Shopping

"Have you finished your breakfast, children?" called Mother from the kitchen.
"Yes, Mother," answered Najma and Ajmal together. They hurriedly gulped down their tea and went to the kitchen.

"Get ready, both of you, while I do the washing up."

"Are we going to visit our uncle?" asked Najma.

"No, we go shopping today," said Mother.

"Shopping?" said Ajmal. "We've never gone shopping before, Mother."

"Yes, I know. That's because your father always does the shopping. But he's not at home. He's on tour, and it's the beginning of the month. We've run out of groceries and provisions. So we shall have to do the shopping ourselves. Let's hurry then, and get ready."

"It's going to be fun," said Ajmal in excitement.

"I am sure we'll all enjoy it," added Mother.

They stood on the roadside waiting for a taxi, all three of them carrying shopping bags. Mother hired a taxi. They sat in it.

"Market, please!" said the Mother to the driver. "And start the meter."

"The meter is out of order. Twenty five rupees for the market," said the driver.

"Good heavens! Twenty five rupees for the market!" exclaimed Mother. "It's hardly two kilometers from here. I'll pay you fifteen rupees or you drive us to the traffic sentry there."

"Alright Begam Sahib," said the driver, "let it be fifteen rupees then."

"Let's go to the mutton market first," said Mother as they got down the taxi.

"Look, Najma, how big those goats are!" said Ajmal pointing to the slaughtered animals hanging in a butcher's shop.

"They are not goats; Ajmal, they are cows and calves," corrected their Mother. "This is the beef market."

"What's the difference between beef and mutton?"

"Beef is the meat of cows while mutton is that of goats and sheep," said Mother stopping in front of a mutton shop.

"How much, for a kilo?" Mother asked the butcher.

"One hundred twenty rupees Madam."

One hundred twenty rupees? "No, it's one hundred ten rupees according to price list here," said Mother pointing at the list.

"Yes Madam, one hundred ten rupees for the ordinary meat. But if you want special...".

Mother interrupted him and said, "I’ll have the special meat at one hundred ten rupees a kilo."

"Yes Madam, as you wish. How much?" said the butcher.

" One kilo of leg and one kilo minced meat," answered Mother.

The butcher did his job and said, "Everything has been packed for you, Madam. Here you are! " Mother made the payment, put the meat in the bag and said, "Now let's buy some vegetables." So they went to the vegetable and fruit market.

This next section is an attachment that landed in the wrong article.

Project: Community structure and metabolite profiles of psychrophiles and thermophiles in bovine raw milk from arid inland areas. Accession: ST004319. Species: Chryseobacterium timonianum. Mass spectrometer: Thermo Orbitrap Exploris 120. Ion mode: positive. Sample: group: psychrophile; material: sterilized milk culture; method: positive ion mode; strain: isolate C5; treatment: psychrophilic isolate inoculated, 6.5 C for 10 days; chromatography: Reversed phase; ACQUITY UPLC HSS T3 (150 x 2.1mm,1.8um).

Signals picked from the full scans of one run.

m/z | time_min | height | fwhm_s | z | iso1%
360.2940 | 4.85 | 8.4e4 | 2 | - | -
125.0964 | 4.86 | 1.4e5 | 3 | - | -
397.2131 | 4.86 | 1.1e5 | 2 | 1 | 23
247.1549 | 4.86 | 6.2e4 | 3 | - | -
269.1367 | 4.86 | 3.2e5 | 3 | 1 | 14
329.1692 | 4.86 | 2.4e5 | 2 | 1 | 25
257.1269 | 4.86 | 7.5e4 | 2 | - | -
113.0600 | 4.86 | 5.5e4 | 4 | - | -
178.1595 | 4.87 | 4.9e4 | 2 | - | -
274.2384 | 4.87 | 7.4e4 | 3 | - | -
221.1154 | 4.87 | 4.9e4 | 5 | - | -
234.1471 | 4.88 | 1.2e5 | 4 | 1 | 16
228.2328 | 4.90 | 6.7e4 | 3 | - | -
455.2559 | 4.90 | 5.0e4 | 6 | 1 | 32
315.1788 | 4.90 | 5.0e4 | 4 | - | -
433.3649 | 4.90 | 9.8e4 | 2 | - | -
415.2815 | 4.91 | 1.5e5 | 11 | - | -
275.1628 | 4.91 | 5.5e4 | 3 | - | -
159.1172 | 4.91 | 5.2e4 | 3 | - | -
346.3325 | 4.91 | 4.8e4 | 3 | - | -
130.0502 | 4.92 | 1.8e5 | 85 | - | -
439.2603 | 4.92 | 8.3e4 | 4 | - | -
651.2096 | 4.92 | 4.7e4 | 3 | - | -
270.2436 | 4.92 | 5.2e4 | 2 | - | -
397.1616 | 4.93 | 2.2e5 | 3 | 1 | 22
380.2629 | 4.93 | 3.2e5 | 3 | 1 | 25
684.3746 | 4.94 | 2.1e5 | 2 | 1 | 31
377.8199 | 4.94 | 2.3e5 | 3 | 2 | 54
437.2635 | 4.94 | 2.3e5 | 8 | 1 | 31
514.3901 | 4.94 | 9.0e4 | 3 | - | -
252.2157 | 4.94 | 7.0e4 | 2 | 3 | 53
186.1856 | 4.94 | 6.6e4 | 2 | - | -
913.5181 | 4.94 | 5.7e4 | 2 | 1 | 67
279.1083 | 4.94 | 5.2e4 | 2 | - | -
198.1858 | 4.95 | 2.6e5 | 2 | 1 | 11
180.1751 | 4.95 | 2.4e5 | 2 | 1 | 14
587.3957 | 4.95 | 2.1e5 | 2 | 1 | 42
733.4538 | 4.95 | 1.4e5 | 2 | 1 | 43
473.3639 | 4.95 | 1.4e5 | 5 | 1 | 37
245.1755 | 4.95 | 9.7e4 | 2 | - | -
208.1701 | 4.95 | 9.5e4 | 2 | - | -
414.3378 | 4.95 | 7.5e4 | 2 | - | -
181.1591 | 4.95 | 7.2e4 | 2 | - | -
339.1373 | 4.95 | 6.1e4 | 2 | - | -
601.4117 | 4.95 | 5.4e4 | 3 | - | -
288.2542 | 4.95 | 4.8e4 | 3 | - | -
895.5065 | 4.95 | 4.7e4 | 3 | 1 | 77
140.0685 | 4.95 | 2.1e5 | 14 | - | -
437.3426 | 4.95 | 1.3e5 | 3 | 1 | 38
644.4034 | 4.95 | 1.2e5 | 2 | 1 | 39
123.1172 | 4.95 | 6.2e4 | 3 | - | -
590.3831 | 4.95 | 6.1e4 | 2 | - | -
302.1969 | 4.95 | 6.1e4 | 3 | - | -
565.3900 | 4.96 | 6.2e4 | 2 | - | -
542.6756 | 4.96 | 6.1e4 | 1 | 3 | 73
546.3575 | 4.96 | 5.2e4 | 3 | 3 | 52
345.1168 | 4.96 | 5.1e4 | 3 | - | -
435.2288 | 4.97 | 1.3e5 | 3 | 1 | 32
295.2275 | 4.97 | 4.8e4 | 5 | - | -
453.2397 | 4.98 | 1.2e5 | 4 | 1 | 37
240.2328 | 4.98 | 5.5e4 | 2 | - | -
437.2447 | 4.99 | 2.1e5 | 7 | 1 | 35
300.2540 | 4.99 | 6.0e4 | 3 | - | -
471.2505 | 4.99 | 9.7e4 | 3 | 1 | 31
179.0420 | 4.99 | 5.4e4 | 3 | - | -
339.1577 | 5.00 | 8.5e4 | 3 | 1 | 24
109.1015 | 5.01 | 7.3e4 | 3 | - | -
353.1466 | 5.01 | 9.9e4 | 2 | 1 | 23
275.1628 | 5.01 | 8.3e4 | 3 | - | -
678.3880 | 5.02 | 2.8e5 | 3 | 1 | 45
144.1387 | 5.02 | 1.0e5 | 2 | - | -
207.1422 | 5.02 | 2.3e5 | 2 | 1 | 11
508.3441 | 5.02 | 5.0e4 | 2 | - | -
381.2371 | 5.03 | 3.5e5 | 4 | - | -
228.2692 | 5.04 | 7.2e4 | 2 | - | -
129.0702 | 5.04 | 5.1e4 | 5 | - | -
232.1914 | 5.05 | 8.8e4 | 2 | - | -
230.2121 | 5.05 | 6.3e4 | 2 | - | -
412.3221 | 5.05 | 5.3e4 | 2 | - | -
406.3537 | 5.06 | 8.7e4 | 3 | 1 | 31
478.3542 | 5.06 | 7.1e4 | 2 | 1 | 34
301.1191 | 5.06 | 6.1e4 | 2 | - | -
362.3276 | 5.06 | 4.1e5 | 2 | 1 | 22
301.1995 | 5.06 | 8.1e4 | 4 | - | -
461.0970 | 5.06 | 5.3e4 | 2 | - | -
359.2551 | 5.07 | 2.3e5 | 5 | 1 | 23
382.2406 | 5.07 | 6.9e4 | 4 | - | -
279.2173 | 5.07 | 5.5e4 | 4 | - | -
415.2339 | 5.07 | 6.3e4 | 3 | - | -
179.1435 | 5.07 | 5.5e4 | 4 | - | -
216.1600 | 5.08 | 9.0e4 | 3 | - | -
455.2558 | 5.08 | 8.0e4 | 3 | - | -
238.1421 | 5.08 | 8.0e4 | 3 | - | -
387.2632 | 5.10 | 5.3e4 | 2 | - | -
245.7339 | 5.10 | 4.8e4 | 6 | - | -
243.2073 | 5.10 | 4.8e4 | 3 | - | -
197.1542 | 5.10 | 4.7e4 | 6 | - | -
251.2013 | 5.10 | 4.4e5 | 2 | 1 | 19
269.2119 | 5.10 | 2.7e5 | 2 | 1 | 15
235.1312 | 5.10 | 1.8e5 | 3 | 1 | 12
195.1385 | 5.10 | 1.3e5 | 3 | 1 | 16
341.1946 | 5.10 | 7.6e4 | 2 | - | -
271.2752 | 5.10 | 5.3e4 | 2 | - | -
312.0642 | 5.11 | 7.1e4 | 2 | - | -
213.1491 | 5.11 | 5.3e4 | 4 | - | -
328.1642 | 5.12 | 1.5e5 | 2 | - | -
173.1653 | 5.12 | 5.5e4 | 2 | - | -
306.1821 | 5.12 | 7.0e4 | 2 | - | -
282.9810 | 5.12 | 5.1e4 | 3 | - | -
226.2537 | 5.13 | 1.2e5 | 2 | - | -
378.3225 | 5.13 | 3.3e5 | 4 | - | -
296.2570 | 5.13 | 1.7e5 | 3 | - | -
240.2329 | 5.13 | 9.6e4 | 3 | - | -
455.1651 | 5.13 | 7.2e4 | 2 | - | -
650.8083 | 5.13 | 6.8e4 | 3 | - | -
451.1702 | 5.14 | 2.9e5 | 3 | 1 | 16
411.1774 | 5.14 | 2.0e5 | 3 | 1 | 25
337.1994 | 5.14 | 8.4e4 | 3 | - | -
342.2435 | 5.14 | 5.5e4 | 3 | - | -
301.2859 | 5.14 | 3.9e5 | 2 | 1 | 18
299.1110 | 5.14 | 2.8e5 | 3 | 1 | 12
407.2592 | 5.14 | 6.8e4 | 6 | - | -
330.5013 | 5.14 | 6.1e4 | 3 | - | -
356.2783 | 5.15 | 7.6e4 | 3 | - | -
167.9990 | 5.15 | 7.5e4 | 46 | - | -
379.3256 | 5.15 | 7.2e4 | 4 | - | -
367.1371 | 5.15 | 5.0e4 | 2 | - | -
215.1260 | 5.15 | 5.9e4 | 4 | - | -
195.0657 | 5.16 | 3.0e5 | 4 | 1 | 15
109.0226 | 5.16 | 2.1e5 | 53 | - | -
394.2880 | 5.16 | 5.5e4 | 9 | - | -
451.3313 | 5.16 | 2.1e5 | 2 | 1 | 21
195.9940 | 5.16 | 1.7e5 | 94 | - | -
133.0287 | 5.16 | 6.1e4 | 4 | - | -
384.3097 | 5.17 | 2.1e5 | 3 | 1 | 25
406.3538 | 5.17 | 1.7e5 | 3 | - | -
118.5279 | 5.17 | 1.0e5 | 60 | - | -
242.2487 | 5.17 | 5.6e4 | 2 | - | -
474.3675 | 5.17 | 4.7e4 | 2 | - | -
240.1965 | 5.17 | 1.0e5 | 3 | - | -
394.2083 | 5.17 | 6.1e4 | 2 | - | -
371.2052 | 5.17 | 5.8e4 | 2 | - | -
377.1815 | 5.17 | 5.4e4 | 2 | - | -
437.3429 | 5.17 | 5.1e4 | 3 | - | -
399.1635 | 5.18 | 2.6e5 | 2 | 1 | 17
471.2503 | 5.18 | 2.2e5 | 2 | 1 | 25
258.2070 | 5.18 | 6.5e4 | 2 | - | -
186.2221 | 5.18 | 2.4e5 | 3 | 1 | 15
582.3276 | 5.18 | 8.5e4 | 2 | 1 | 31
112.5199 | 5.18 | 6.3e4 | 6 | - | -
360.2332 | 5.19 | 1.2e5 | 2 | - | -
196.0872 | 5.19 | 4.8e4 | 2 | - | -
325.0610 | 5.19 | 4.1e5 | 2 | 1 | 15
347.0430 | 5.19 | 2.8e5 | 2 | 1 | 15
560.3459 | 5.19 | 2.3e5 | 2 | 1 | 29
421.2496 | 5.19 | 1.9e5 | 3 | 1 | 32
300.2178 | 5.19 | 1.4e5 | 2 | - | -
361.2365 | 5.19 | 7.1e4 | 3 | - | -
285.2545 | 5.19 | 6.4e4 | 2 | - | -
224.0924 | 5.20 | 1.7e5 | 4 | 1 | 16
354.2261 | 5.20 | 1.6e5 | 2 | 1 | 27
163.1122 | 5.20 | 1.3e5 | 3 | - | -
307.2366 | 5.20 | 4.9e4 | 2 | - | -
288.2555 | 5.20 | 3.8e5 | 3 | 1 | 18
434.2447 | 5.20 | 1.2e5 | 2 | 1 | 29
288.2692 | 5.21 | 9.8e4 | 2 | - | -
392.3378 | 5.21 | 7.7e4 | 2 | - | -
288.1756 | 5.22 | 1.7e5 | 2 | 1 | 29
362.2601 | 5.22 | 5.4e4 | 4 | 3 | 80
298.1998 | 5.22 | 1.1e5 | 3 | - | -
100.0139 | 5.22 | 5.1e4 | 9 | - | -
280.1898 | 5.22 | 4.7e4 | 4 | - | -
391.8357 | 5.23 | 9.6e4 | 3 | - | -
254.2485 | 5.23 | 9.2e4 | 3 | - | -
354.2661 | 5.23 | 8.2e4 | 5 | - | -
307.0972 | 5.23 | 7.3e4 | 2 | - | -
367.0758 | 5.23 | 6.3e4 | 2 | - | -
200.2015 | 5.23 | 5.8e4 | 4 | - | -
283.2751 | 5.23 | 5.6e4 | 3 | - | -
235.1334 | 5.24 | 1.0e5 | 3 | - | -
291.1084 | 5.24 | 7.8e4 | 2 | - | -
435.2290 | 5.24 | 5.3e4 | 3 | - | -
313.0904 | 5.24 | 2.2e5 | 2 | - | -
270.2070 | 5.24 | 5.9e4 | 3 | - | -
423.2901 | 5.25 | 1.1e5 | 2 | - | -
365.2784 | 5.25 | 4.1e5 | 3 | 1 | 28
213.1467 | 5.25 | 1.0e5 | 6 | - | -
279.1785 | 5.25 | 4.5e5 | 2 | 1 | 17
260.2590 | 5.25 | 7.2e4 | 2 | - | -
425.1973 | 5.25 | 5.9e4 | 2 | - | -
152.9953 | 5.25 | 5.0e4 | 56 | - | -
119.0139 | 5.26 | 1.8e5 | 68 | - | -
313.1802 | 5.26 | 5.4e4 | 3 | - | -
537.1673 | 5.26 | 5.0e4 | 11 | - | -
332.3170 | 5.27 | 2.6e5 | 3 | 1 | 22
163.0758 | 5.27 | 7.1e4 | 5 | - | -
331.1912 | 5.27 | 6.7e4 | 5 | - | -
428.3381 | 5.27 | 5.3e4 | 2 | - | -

"Please give me a kilo of tomatoes," said Mother.

“Yes, Ma'am. Anything else?" asked the shopkeeper.

"Yes, five kilos of onions, two kilos of potatoes, one kilo each of cabbage, cauliflower, turnips, green peas and two kilos of spinach and five kilos of carrots/'

"How much for the bananas?" asked Mother. "Twenty rupees for ten," said the fruit seller.

"And apples?" "Twenty four rupees a kilo."

"Give me ten bananas and one kilo of apples. Ajmal, put them in your basket and then we go to the grocer's."

"Please give me one kilo of salt, a quarter of red chillies, a quarter of black pepper and other spices; two cartons of soapflakes, three bars of washing soap, four cakes of toilet soap, a kilo bag of porridge, a jar of honey, one bottle each of tomato sauce and vinegar and two packets of biscuits."

The shopkeeper weighed and wrapped all the items in a large paper bag. Mother told the children that now-a-days instead of polythene bags the paper bags are being used all over the world. Polythene bags block the sewerage pipes. When the drains are choked the dirty water spills all over.

"One last thing before we go home," said Mother, stopping before a poultry shop.

"How much for the eggs?"

"Thirty rupees for a dozen. How many, Madam?"

"Two dozens."

"Here you are," said the shopkeeper.

"Do you have chicken?" inquired Mother.

"Live or dressed?"

"Dressed. How much for a kilo?"

"Ninety rupees."

"Is it fresh?"

"Yes, Madam. We keep it in the freezer."

"Give me one kilo, please."

"That will do for today," said Mother coming out of the market.

"Let's go home now"
"I enjoyed shopping," said Ajmal entering the house.
"Next Sunday we shall go again."
"No, not next Sunday, next month. It's 11 o'clock children. Let's get busy. Ajmal, you polish your own and Najma's shoes. Najma you iron the clothes while I go to the kitchen and start cooking."

 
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